PNS Daily Newscast - April 3, 2020 

Son-in-law Jared Kushner takes on a major role in Trump's fight with COVID-19. Also, emergency funding for people who can't pay their rent because of the pandemic.

2020Talks - April 3, 2020 

The Democratic National Committee delayed its July convention in Milwaukee until August. Wisconsin has a primary this Tuesday, but hasn't cancelled or delayed in-person voting like many other states have done.

Report: Trump Tax Plan Will Benefit Michigan's Richest

Cutting taxes and safety-net programs under the Trump proposal will likely increase economic inequality in Michigan. (cohdra/morguefile)
Cutting taxes and safety-net programs under the Trump proposal will likely increase economic inequality in Michigan. (cohdra/morguefile)
August 3, 2017

LANSING, Mich. – The Trump administration's tax proposals would not benefit all taxpayers or states equally, according to new analysis.

A report from the Institute on Taxation and Economic Policy finds the richest 1 percent of Michiganders would receive more than 53 percent of the state's tax cuts under the plan, with the poorest 20 percent of the state's residents receiving less than 1 percent.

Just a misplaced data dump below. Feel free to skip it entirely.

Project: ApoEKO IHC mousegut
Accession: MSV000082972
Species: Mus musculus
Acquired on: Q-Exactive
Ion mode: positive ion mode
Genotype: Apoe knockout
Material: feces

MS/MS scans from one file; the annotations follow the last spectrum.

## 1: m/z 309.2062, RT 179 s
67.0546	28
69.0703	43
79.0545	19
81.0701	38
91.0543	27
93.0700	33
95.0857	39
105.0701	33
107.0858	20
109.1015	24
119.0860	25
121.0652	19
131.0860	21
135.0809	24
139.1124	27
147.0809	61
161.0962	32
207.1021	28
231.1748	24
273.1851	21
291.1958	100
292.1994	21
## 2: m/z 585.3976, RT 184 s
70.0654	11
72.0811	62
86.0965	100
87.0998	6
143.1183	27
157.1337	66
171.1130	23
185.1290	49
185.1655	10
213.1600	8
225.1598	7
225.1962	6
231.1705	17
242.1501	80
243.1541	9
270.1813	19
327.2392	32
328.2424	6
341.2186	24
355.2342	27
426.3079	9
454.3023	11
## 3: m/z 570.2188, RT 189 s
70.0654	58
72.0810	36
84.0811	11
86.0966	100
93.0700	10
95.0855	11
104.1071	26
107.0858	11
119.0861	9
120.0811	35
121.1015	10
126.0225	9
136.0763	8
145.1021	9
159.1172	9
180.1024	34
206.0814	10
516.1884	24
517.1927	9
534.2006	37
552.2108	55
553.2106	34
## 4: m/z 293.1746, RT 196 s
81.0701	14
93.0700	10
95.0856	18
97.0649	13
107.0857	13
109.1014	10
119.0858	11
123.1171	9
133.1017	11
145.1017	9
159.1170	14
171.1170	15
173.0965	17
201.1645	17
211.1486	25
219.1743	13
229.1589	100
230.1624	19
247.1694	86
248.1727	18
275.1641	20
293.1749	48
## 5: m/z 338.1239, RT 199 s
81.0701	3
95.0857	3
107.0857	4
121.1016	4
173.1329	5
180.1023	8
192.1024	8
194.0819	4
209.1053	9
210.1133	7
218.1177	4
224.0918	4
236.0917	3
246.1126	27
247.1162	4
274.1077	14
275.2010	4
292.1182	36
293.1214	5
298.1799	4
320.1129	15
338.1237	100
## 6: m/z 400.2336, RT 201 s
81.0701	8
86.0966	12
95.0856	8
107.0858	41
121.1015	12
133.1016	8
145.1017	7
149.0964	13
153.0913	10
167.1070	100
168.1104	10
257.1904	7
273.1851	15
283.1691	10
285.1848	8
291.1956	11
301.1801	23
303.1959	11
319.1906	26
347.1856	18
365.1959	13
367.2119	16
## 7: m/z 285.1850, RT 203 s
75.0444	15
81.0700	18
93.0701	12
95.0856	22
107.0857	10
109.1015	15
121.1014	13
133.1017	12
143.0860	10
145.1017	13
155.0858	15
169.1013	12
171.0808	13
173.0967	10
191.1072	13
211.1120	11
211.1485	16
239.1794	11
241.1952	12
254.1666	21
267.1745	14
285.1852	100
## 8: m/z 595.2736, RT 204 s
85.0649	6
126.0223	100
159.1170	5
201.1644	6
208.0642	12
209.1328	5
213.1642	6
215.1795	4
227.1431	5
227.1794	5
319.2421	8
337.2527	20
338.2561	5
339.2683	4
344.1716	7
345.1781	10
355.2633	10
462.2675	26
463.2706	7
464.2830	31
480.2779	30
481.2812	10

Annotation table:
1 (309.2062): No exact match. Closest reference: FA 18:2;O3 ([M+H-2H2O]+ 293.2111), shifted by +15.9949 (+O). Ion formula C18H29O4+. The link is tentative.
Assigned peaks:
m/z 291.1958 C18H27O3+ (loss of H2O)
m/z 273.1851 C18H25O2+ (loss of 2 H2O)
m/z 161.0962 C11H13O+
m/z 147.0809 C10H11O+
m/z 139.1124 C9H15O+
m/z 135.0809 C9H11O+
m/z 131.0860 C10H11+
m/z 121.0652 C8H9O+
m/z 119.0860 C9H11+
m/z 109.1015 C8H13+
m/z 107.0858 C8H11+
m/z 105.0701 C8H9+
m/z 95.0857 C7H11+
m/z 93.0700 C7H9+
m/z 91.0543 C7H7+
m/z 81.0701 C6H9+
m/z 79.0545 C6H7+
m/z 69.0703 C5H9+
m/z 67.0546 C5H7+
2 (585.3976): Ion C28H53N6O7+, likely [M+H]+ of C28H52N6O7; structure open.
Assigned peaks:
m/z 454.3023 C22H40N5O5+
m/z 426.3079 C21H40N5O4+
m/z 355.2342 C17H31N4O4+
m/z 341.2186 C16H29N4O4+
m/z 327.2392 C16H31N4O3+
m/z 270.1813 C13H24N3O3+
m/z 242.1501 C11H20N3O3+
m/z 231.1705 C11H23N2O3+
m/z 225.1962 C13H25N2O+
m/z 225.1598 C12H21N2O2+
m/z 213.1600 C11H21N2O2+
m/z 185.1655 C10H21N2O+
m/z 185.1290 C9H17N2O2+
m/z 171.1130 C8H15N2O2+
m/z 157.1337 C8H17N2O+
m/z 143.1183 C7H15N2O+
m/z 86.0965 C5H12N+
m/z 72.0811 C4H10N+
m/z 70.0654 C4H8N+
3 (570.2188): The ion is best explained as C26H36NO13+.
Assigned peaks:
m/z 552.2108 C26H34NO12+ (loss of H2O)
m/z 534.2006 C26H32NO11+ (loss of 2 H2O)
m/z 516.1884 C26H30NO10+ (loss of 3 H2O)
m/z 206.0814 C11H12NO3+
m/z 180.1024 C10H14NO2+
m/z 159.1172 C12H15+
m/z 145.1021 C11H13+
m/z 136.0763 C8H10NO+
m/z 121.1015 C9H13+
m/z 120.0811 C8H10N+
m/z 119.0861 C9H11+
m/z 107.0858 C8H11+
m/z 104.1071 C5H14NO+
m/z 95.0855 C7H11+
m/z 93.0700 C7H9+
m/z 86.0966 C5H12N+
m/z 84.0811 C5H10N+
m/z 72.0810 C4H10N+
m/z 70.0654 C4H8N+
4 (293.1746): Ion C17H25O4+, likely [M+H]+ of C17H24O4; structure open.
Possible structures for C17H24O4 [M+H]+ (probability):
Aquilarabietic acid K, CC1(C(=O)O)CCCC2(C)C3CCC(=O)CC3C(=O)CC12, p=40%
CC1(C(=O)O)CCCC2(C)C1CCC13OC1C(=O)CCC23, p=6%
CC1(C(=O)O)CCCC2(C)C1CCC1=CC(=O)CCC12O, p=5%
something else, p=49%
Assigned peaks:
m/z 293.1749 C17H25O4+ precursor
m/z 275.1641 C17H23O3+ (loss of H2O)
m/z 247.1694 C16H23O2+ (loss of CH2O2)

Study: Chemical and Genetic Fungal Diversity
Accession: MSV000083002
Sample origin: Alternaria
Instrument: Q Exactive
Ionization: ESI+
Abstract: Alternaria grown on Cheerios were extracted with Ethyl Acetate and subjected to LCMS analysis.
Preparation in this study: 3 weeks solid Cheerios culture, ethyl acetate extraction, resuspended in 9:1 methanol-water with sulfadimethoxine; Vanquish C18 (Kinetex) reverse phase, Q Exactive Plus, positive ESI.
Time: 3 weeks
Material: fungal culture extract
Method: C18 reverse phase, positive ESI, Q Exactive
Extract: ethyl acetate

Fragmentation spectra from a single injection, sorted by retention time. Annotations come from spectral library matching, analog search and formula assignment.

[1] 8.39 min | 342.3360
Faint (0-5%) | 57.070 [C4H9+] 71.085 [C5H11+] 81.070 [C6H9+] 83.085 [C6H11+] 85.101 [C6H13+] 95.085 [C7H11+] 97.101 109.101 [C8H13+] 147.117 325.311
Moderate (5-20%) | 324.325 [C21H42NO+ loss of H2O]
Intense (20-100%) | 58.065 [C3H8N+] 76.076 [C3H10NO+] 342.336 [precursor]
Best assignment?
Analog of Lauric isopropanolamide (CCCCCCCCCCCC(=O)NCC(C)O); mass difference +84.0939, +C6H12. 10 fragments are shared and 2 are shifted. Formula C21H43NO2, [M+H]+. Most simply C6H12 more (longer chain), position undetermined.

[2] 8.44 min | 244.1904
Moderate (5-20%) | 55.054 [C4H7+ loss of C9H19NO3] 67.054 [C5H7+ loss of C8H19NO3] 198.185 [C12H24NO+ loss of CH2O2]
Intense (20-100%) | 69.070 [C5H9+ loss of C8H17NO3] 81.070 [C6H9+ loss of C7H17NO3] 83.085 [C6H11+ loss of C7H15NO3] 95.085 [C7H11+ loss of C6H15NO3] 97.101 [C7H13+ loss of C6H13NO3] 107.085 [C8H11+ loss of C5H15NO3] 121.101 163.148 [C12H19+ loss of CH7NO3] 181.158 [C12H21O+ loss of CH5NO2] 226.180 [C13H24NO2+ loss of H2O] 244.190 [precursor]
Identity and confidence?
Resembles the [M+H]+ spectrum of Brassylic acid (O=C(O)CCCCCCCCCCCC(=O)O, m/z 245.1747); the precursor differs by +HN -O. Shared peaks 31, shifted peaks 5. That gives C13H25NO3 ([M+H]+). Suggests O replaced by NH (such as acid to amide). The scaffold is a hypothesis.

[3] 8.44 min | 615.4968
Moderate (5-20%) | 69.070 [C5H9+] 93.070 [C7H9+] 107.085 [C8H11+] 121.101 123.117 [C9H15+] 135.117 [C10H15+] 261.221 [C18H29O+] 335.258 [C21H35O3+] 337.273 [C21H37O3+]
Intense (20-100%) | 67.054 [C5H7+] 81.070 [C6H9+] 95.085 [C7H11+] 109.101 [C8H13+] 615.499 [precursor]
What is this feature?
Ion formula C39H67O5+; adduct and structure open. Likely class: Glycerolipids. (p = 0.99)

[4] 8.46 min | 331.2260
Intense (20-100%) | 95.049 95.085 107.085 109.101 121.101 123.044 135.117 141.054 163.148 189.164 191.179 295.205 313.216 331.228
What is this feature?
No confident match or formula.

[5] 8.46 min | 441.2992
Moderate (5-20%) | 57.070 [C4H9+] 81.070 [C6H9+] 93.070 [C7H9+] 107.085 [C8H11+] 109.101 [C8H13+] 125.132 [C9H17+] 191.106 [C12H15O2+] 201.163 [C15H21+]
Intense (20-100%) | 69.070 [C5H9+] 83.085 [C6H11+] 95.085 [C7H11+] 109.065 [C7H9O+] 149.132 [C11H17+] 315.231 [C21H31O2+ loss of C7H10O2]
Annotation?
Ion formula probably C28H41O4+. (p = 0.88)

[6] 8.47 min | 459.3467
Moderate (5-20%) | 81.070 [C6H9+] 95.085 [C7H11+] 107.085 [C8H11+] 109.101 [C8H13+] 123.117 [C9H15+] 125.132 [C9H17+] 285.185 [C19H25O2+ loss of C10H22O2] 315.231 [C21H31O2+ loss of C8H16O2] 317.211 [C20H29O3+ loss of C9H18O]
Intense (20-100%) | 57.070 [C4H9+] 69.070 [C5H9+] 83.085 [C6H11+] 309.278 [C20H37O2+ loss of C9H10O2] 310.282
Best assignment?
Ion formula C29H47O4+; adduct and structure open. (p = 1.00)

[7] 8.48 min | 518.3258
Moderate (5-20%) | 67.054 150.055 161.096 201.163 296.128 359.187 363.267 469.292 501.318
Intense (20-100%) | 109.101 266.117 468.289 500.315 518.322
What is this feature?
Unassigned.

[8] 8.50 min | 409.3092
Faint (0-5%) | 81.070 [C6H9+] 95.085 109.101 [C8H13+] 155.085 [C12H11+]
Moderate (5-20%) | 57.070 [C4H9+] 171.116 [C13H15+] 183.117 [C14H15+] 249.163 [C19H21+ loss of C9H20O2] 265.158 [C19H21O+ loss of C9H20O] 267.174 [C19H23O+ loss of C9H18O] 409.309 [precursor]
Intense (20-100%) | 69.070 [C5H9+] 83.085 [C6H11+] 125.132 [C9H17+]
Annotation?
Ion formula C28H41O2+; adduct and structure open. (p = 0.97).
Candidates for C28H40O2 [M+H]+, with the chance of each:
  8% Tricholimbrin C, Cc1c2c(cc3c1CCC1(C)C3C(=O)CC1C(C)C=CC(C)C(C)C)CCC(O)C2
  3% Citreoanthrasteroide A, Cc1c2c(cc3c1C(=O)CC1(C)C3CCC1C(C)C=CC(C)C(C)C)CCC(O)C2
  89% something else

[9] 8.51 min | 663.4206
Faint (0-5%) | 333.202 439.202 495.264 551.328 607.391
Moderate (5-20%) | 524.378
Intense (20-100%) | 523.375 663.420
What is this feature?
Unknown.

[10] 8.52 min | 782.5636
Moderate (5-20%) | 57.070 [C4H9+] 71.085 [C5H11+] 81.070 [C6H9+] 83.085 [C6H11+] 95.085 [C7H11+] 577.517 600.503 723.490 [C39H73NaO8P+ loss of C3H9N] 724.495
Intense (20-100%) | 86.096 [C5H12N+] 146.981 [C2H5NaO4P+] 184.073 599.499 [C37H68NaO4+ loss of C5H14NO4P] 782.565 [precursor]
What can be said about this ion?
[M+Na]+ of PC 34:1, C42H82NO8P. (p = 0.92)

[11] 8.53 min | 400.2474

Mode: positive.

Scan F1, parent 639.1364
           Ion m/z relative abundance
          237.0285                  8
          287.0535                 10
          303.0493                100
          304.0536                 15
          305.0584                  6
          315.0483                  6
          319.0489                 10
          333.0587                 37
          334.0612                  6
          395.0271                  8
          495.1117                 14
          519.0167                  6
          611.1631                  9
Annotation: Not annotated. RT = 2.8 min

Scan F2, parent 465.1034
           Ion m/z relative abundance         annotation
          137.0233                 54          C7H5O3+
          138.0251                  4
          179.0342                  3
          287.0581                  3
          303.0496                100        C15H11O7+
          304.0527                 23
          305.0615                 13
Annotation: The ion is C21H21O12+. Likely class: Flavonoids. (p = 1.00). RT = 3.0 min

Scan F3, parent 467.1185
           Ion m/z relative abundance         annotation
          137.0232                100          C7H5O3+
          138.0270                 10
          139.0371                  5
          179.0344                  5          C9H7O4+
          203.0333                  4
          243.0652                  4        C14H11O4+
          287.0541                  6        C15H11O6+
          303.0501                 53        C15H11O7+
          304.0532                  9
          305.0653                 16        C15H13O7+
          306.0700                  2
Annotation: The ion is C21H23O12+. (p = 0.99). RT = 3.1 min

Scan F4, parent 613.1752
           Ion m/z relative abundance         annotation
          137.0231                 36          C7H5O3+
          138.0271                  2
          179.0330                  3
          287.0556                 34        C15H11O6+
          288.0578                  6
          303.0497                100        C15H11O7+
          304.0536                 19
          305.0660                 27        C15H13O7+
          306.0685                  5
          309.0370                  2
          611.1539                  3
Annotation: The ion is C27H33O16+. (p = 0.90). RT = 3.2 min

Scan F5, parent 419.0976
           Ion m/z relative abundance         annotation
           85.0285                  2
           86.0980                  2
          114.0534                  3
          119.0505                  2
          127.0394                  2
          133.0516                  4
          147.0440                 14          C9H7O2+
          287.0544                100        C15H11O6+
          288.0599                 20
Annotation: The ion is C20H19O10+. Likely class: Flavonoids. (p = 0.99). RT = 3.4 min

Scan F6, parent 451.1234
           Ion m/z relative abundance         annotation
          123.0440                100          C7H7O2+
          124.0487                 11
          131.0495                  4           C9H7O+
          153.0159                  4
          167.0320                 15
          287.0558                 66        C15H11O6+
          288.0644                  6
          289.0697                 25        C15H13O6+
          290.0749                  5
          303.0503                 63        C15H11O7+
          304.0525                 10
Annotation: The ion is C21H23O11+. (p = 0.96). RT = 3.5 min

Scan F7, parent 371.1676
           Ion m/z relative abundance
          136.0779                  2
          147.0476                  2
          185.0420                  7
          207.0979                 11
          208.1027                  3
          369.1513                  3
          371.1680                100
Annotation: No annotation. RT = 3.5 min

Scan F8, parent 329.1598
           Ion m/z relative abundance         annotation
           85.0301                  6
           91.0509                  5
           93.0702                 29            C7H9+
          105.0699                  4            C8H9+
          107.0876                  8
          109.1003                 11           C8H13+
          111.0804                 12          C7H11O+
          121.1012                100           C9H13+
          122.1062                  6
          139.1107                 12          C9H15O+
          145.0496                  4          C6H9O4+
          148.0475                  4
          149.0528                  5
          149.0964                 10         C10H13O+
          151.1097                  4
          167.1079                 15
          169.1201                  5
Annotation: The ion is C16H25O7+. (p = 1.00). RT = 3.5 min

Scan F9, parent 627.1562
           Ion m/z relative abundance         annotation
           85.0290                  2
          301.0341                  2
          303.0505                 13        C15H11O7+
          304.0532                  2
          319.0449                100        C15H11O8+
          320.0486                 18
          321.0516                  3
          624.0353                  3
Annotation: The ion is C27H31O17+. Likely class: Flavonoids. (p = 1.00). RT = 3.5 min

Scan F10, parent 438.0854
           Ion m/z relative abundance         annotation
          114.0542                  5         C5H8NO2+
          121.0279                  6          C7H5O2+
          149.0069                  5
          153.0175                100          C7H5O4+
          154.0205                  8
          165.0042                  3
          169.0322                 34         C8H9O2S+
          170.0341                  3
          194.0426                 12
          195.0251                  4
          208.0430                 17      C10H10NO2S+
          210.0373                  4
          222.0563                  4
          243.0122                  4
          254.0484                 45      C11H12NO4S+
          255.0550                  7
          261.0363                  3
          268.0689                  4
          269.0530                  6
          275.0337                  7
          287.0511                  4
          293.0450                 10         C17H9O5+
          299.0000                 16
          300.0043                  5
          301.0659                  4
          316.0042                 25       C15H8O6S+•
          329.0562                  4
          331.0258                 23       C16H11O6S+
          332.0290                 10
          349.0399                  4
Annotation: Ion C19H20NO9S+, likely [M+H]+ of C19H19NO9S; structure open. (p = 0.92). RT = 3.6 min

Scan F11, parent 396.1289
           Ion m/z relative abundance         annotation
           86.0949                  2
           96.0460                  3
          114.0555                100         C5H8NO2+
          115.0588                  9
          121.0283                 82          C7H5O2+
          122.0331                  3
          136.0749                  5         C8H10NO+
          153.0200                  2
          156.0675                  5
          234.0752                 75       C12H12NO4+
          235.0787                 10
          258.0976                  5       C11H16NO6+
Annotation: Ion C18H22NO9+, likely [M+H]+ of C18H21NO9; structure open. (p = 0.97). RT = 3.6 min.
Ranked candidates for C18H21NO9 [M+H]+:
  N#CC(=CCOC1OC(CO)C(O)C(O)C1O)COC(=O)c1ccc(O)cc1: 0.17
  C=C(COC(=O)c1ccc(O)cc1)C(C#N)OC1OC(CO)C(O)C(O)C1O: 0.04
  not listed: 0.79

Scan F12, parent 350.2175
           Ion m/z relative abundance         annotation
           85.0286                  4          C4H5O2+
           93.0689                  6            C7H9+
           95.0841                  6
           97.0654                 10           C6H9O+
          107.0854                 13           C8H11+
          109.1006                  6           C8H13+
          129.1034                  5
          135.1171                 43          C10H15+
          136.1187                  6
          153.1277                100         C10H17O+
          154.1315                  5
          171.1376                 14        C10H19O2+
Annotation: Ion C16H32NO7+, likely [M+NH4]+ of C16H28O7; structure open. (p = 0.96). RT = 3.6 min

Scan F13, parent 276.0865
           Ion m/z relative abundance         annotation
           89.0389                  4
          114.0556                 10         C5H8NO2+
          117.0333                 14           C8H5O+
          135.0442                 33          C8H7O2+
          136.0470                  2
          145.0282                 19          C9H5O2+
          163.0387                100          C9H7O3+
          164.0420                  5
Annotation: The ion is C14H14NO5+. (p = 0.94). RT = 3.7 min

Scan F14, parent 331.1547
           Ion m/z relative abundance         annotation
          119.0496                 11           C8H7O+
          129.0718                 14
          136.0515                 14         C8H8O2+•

Matt Gardner, a senior fellow with the institute, says that trend is echoed on a larger scale.

"Richer states tend to do better, poorer states tend to do worse - in a way that mirrors what's happening nationwide, with richer Americans getting the lion's share of the benefits and poorer Americans being comparatively left out in the cold," he points out.

Proponents of Trump's proposal say all Americans will see their taxes reduced, and maintain the move will boost revenues by stimulating economic growth.

Gardner disagrees, and notes the nation's top earners will get an average of $145,000 in tax breaks, compared with just $130 for the bottom 20 percent of earners.

Gardner adds there's no evidence to support the supply-side argument that tax cuts can pay for themselves. He says the tradeoff on nearly $5 trillion in lost revenues would likely be cuts in health care, education and food-assistance programs.

"Under any realistic view of the economic consequences of this plan, we're going to see larger budget deficits,” he states. “First on the chopping block would be federal aid to low-income Americans."

The White House also has proposed cutting SNAP benefits, the program formerly known as food stamps, by 25 percent over the next decade.

According to recent statistics, 70 percent of SNAP recipients are children, seniors and people with disabilities, and more than 20 percent work full-time, are caretakers or are enrolled in training programs.

Mona Shand, Public News Service - MI